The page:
Abstract Herbal medicines and traditionally used medicinal plants present an untapped potential for novel molecular target discovery using systems science and OMICS biotechnology driven strategies. Since up to 40% of the world's poor people have no access to government health services, traditional and folk medicines are often the only therapeutics available to them. In this vein, North East (NE) India is recognized for its rich bioresources. As part of the Indo-Burma hotspot, it is regarded as an epicenter of biodiversity for several plants having myriad traditional uses, including medicinal use. However, the improvement of these valuable bioresources through molecular breeding strategies, for example, using genic microsatellites or Simple Sequence Repeats (SSRs) or Expressed Sequence Tags (ESTs)-derived SSRs has not been fully utilized in large scale to date. In this study, we identified a total of 47,700 microsatellites from 109,609 ESTs of 11 medicinal plants (pineapple, papaya, noyontara, bitter orange, bermuda brass, ratalu, barbados nut, mango, mulberry, lotus, and guduchi) having proven antidiabetic properties. A total of 58,159 primer pairs were designed for the non-redundant 8060 SSR-positive ESTs and putative functions were assigned to 4483 unique contigs. Among the identified microsatellites, excluding mononucleotide repeats, di-/trinucleotides are predominant, among which repeat motifs of AG/CT and AAG/CTT were most abundant. Similarity search of SSR containing ESTs and antidiabetic gene sequences revealed 11 microsatellites linked to antidiabetic genes in five plants. GO term enrichment analysis revealed a total of 80 enriched GO terms widely distributed in 53 biological processes, 17 molecular functions, and 10 cellular components associated with the 11 markers. The present study therefore provides concrete insights into the frequency and distribution of SSRs in important medicinal resources. The microsatellite markers reported here markedly add to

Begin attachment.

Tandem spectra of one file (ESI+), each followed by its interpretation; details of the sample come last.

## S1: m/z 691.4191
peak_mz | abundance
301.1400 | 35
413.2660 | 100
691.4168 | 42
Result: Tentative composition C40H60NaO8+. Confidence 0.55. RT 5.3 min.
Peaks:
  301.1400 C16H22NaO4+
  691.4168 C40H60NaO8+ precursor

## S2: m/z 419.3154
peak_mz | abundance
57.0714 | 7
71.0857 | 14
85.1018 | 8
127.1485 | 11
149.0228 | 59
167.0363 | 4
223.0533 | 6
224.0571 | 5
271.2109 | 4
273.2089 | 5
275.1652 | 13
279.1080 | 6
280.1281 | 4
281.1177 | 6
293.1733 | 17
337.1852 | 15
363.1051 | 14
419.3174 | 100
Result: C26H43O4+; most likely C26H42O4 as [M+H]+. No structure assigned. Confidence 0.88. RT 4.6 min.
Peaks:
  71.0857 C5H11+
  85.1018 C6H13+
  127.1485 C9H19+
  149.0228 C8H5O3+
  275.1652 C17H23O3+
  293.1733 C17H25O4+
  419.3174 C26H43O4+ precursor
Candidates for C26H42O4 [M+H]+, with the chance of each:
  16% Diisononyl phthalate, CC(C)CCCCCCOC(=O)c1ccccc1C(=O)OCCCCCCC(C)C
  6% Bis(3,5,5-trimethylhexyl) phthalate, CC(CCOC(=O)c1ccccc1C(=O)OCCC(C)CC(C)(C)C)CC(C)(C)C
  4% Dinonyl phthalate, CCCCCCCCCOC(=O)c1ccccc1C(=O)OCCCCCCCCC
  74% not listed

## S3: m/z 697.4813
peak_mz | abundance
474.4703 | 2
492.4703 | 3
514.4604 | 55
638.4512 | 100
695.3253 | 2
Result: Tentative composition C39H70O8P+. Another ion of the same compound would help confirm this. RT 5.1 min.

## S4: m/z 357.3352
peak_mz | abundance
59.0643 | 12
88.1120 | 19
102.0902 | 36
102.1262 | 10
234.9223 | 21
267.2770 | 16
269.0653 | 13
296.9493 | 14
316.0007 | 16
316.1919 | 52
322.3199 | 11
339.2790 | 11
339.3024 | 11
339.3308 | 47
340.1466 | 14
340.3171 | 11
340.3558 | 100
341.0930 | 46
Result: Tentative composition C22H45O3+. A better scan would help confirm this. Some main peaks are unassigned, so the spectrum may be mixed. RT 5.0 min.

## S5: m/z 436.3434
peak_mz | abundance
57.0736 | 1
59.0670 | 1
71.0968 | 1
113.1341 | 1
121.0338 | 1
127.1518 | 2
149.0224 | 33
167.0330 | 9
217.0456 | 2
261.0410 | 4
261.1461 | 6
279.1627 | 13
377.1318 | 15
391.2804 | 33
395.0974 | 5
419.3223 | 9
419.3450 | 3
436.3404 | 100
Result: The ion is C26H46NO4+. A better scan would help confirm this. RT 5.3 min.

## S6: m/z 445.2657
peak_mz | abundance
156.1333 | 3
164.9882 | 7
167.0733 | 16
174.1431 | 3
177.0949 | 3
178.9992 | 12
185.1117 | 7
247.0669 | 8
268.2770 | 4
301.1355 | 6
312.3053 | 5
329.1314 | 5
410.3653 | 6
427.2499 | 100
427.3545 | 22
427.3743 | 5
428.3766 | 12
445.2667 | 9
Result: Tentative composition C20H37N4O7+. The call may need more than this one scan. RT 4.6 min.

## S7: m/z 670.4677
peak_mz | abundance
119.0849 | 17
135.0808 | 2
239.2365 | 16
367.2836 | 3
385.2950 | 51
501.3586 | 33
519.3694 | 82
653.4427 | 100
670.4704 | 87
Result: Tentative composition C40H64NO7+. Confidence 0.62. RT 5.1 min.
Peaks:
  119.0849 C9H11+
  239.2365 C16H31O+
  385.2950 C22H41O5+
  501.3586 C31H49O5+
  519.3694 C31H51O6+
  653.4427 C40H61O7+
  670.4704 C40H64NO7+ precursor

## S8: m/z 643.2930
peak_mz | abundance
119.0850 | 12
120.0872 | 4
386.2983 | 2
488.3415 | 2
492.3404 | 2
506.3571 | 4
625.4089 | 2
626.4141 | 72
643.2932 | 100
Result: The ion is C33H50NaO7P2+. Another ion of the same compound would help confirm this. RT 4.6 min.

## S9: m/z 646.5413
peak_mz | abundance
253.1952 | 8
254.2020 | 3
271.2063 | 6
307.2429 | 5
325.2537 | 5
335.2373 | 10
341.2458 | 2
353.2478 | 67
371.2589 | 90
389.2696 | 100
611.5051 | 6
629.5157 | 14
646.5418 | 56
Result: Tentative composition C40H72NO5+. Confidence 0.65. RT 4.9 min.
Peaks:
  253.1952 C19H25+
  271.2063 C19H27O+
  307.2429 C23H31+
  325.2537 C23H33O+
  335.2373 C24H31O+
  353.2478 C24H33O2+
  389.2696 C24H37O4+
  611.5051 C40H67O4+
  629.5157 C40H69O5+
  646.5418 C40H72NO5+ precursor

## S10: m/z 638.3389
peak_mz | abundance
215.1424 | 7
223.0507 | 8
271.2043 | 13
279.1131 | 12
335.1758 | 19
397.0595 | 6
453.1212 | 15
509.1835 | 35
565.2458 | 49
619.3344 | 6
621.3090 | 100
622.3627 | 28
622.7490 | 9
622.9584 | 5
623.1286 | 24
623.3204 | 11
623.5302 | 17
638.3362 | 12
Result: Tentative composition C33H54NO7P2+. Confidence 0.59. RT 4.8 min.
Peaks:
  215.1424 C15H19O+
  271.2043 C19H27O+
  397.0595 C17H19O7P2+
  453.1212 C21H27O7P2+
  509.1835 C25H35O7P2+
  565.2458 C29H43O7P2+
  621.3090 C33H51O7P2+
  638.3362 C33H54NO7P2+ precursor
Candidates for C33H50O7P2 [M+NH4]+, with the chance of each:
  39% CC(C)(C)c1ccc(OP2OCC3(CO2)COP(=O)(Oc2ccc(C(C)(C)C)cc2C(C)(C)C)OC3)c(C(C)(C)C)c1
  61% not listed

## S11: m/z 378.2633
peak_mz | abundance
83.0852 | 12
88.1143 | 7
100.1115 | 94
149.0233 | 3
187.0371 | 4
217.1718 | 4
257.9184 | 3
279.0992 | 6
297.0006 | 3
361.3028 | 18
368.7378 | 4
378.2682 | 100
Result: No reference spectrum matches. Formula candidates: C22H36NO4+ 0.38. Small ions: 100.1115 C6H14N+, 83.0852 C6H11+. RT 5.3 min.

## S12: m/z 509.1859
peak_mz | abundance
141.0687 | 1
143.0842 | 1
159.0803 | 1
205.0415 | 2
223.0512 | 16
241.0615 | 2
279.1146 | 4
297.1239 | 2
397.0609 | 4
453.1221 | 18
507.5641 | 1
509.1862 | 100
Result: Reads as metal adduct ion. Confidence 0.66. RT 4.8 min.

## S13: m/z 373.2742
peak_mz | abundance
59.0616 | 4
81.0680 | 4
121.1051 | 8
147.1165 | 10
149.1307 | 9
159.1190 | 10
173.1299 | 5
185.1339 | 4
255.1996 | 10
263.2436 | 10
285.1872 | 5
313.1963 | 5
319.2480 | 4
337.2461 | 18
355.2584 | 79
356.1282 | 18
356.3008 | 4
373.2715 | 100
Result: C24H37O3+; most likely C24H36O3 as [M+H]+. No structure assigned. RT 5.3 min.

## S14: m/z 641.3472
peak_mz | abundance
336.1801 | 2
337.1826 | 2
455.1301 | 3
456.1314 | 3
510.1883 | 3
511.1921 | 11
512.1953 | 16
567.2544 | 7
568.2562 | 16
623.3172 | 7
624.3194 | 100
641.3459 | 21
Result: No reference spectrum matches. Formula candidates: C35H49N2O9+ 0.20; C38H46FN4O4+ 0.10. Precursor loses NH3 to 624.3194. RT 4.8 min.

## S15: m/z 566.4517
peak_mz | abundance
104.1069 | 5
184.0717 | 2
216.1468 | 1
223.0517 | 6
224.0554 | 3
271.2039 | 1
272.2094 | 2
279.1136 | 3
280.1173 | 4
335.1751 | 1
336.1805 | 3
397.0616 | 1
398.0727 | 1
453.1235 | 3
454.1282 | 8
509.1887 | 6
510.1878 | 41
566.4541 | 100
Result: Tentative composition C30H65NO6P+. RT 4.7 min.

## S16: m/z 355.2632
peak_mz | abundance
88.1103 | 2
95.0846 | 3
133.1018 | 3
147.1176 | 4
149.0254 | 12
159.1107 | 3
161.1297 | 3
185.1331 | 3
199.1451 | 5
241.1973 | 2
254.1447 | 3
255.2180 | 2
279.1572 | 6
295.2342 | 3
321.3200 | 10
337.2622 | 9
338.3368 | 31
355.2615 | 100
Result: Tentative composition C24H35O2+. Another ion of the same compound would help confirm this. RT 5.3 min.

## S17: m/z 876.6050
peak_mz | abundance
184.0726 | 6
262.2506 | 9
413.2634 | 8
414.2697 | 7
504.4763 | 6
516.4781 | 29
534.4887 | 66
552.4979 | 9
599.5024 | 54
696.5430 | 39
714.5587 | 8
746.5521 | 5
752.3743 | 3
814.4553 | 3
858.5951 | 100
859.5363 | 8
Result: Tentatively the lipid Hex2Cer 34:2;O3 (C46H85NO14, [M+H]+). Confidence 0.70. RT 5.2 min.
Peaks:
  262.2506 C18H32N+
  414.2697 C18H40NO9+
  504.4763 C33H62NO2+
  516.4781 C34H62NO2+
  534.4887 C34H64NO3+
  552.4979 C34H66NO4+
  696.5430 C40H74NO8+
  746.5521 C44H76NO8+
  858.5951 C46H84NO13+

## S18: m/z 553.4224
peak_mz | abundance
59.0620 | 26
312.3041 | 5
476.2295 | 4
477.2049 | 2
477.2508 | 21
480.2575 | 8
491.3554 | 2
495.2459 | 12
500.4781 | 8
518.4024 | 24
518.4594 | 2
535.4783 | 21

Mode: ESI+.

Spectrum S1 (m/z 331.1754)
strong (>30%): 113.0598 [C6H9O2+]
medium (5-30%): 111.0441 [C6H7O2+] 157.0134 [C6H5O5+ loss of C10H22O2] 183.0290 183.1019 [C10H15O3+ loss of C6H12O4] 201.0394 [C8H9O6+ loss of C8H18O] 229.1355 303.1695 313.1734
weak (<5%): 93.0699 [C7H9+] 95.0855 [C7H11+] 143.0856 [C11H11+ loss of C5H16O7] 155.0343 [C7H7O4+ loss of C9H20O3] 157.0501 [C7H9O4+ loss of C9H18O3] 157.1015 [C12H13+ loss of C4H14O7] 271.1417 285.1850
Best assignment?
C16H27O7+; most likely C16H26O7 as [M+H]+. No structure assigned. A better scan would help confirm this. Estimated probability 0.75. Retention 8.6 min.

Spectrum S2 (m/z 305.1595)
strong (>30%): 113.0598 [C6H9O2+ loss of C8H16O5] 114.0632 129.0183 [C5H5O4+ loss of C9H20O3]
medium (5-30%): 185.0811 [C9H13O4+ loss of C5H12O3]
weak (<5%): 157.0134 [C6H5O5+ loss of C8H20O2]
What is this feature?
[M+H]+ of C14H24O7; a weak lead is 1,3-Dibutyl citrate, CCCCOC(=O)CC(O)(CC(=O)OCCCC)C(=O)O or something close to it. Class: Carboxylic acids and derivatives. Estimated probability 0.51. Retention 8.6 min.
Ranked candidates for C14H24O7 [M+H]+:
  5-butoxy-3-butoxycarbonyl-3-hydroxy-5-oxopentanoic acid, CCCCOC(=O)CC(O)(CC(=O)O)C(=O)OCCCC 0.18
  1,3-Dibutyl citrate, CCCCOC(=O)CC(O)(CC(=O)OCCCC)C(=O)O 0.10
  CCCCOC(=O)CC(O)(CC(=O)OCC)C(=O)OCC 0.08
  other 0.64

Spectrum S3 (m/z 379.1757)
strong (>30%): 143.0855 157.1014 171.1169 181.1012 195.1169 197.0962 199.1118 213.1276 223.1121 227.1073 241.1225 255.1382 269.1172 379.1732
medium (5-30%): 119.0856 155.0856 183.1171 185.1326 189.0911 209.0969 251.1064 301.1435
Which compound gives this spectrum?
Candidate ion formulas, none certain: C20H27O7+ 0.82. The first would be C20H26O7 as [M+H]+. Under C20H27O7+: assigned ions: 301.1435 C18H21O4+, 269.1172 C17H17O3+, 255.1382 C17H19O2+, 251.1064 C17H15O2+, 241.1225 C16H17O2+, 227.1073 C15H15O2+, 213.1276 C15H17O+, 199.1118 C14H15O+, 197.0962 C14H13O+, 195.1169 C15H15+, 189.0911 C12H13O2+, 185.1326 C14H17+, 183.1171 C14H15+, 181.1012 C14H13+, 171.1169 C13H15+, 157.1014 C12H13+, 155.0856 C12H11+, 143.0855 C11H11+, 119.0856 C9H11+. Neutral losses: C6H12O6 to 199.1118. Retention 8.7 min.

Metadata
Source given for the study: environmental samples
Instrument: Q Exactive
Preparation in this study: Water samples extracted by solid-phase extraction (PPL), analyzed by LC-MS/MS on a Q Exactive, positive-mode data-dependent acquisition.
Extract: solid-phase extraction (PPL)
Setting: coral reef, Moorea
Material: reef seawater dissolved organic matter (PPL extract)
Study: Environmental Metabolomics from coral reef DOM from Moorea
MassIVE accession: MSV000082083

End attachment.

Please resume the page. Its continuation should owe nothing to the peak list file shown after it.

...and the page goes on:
20. Development of microsatellites for population genetic analyses of Tabanus nigrovittatus (Diptera: Tabanidae).